If you are like me, you are very interested in what our new president will decide to do with the DOL Fiduciary Rule with its first implementation date of April 10, 2017 looming. Given the implications, there are a good number of folks holding their breath in hopes that it will be repealed. For these folks, Trump’s repeal of the DOL Fiduciary Rule will likely turn into a big sigh of relief, but what about everyone else? The work to prepare for and implement the rule’s requirements has been nothing short of daunting. Many agents, agencies, IMOs and carriers started the long and arduous process to be ready many months ago, and this puts them in a good position should the rule survive, but what if it doesn’t? What, if any, benefits result from the progress they have made?
Registered Investment Advisors and Investment Advisor Representatives (“advisors”) have always been subject to fiduciary standards. Some would be happy to go back to arguing they are “better” and should have a competitive advantage with consumers over insurance-only agents who are not now, and if the rule is repealed, would not become subject to those standards. (http://www.marketwatch.com/story/what-if-trump-kills-the-fiduciary-rule-2017-01-23). Advisors argue that the fiduciary standard is much different from the suitability standards that apply to the sale of insurance products no matter who sells them.
The DOL rule hasn’t become dinner conversation beyond our industry. Nonetheless, if it is repealed, the issues and perceptions that led to its adoption and to including insurance products will not go away. There is a clear perception that those who sell insurance products and are not now subject to fiduciary standards act in their own interest rather than the interests of their clients. So it seems quite possible that the DOL rule, repealed or not, will become the catalyst for change within our industry.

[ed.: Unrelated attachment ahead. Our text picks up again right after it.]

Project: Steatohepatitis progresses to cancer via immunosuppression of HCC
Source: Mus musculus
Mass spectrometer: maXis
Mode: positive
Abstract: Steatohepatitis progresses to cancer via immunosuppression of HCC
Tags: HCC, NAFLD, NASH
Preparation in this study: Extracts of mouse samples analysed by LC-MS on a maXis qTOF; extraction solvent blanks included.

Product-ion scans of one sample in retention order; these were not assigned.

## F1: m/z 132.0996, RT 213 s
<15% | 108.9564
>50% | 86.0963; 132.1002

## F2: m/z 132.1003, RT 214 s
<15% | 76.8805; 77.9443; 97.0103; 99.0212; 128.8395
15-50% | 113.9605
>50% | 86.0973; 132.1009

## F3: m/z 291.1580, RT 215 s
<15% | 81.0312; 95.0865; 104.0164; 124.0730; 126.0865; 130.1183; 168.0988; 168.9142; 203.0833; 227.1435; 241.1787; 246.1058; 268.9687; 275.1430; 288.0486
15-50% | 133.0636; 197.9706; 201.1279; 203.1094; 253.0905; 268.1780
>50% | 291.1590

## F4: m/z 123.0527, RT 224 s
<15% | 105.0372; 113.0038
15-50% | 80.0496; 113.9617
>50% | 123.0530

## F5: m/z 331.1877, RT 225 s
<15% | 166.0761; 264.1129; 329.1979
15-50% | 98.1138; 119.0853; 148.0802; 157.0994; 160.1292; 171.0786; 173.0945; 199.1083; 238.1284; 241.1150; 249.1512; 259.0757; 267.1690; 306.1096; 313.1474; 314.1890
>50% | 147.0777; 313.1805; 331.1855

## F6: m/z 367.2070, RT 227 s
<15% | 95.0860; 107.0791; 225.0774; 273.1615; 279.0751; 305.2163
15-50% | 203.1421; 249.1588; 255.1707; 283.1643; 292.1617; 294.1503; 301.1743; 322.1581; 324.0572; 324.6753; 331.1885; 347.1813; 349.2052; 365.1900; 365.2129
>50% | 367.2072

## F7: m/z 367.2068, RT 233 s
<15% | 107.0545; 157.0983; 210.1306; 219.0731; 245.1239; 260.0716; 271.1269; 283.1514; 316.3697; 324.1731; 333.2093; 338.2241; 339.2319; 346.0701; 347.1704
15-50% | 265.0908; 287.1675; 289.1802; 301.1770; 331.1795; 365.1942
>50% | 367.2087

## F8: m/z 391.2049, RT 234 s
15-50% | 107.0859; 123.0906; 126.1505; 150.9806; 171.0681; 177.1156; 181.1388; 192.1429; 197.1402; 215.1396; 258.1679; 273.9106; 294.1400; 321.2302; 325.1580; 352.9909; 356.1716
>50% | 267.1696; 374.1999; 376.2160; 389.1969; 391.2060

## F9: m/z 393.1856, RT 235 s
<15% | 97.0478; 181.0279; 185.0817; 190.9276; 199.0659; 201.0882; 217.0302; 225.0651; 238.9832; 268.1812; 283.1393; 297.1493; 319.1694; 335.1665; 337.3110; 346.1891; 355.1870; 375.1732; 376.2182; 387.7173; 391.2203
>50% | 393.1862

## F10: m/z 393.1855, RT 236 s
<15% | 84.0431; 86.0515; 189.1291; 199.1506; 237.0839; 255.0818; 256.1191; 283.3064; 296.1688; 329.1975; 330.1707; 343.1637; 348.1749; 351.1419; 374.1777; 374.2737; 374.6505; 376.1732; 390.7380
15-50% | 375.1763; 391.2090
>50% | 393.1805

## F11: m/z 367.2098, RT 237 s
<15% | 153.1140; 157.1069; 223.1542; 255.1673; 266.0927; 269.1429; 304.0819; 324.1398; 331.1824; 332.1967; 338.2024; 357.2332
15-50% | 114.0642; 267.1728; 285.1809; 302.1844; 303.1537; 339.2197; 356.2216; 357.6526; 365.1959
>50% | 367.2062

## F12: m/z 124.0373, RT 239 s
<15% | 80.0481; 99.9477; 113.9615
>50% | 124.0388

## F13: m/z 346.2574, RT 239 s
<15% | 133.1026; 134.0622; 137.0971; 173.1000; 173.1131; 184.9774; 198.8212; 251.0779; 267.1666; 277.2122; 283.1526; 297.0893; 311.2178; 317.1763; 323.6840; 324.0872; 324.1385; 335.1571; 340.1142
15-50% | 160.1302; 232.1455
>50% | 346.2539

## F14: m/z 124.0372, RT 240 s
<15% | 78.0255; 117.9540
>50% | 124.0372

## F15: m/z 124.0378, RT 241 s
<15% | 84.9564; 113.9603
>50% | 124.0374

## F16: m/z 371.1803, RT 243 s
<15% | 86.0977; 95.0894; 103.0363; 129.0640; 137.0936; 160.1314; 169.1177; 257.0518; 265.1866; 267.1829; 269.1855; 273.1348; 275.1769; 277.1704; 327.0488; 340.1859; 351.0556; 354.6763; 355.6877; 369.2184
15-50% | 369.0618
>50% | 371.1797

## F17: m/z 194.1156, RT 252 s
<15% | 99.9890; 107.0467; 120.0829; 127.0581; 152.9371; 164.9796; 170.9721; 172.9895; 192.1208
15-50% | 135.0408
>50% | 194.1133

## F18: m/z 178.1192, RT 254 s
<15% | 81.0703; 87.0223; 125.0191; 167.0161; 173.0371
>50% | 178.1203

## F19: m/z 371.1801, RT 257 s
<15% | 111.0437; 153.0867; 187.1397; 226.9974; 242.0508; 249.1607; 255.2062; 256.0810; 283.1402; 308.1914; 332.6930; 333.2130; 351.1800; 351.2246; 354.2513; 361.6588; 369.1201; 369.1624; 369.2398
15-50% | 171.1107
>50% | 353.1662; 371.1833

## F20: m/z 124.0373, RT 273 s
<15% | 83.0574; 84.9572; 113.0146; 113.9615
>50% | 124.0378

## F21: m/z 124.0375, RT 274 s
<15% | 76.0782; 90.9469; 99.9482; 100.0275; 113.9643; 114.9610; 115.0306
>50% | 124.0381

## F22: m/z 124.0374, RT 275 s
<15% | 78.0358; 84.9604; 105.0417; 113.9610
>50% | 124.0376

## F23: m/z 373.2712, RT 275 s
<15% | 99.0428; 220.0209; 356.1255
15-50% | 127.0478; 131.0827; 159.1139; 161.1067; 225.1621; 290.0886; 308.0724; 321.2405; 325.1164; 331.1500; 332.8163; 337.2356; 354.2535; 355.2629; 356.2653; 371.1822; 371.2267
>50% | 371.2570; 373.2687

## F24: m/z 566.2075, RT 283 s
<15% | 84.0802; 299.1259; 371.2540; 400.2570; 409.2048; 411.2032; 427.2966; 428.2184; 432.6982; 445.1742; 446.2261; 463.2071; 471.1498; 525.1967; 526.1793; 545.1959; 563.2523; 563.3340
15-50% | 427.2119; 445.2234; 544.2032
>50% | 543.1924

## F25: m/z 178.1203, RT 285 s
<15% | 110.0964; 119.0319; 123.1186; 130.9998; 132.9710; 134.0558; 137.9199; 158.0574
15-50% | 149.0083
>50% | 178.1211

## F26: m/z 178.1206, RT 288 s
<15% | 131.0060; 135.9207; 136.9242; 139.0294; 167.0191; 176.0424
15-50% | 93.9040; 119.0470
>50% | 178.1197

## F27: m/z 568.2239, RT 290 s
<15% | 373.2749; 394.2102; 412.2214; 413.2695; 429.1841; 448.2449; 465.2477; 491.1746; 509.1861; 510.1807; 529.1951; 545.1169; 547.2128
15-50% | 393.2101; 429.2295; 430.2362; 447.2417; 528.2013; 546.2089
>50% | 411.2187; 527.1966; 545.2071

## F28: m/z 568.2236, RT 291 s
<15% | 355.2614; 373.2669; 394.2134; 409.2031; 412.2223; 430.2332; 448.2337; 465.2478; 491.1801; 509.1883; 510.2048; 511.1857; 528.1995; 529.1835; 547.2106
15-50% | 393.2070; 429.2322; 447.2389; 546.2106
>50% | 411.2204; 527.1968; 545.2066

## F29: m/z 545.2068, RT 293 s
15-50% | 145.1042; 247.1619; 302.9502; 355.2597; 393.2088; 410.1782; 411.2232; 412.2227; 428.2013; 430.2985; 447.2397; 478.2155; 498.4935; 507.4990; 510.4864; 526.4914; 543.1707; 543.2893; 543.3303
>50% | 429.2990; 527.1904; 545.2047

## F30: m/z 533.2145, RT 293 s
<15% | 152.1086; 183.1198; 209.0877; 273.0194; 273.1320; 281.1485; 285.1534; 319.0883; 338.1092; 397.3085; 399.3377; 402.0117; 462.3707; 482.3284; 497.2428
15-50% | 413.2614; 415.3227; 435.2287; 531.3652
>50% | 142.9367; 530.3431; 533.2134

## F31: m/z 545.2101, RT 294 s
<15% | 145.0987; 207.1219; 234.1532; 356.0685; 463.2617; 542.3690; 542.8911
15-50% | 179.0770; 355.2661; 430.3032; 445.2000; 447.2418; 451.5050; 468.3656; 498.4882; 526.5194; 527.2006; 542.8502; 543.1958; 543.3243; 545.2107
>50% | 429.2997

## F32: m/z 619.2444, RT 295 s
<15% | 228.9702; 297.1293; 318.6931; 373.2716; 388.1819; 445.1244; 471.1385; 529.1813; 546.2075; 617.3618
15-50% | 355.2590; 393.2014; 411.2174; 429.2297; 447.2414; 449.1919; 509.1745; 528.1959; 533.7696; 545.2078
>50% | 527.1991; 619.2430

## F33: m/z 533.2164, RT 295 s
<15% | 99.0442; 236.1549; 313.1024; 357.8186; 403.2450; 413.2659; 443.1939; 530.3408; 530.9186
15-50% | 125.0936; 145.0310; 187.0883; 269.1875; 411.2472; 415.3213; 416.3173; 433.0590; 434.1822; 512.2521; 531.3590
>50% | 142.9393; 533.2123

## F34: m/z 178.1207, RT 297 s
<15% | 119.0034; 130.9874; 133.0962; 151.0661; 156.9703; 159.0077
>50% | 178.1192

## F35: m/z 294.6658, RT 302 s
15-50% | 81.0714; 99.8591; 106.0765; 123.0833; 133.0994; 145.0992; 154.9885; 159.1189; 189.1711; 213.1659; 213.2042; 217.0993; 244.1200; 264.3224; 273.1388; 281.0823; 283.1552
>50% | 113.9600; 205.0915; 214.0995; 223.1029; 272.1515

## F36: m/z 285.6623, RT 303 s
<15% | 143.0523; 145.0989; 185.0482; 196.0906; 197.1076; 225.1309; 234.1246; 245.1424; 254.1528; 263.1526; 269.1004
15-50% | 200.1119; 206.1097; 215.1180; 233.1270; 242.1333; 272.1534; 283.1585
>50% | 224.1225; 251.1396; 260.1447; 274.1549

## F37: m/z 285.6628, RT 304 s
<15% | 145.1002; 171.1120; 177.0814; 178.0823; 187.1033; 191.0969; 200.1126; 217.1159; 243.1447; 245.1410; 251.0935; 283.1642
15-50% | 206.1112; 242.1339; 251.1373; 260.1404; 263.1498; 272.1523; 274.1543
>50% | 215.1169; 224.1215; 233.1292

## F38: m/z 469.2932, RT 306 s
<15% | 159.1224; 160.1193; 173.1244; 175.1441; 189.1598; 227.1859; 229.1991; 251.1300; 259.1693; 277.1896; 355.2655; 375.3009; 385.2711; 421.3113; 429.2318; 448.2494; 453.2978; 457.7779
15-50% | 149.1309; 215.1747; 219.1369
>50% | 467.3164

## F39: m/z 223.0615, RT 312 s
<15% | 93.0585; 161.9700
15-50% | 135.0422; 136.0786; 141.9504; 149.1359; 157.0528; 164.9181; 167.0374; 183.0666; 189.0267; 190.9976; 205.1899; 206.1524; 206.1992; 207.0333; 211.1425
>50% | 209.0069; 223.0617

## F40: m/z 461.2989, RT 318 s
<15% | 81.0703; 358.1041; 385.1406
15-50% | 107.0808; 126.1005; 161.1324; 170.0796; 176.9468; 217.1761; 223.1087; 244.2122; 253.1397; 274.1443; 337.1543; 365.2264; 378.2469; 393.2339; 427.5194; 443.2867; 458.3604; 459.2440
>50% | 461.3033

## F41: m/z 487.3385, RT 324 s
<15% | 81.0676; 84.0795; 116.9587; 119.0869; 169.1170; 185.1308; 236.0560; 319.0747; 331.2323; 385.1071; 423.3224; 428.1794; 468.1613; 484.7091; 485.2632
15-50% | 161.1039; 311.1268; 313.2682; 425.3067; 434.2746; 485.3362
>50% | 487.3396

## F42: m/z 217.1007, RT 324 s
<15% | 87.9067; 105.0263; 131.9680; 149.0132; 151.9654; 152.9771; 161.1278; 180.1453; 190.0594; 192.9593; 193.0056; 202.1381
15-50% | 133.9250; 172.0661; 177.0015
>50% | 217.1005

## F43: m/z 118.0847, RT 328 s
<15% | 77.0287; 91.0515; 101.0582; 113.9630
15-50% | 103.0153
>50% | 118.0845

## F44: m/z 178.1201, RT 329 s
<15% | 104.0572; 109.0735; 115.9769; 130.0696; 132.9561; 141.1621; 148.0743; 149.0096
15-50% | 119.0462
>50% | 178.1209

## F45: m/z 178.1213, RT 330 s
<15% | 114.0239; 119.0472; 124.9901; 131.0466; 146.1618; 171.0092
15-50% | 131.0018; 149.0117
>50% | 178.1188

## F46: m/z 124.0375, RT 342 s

So, what happens next? We are not convinced that our industry can stop preparing for the DOL. We think it is likely that even if it does not become effective as it currently exists, changes will come that will change the standard of care owed to consumers, perhaps at the federal level and perhaps at the state level.
We recommend continuing to prepare for compliance and our clients are choosing that path – at least for now. Regardless of what will flow from the president’s executive actions, we continue to help our clients navigate reviewing their advertising materials, agent agreements, and incentive offerings. In addition, on-site, online, or remote training is recommended for your home office and field personnel. We have found in-person training to be the most effective as it can be developed with your specific organizational needs in mind. Policies and procedures reflecting impartial conduct standards of care are in place for many companies, but not across the board. We would be happy to help you look at what you have done, what might still need to be done, and what a repeal might look like for your organization.
This is a time of great change and it can be overwhelming, but one thing we can do is focus on strong relationships with consumers and making sure that no matter what happens with the specifics of this DOL rule, our products are sold in a way that is respectful and takes into consideration the best interests of consumers.